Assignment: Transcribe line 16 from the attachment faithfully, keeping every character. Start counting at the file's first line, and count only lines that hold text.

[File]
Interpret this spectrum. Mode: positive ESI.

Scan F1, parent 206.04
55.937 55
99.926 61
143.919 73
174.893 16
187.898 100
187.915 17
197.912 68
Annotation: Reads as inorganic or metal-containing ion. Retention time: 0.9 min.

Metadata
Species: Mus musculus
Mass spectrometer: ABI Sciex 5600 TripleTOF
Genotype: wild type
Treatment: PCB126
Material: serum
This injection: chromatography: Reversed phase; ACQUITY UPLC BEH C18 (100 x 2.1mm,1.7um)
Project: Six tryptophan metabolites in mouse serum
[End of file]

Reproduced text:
Material: serum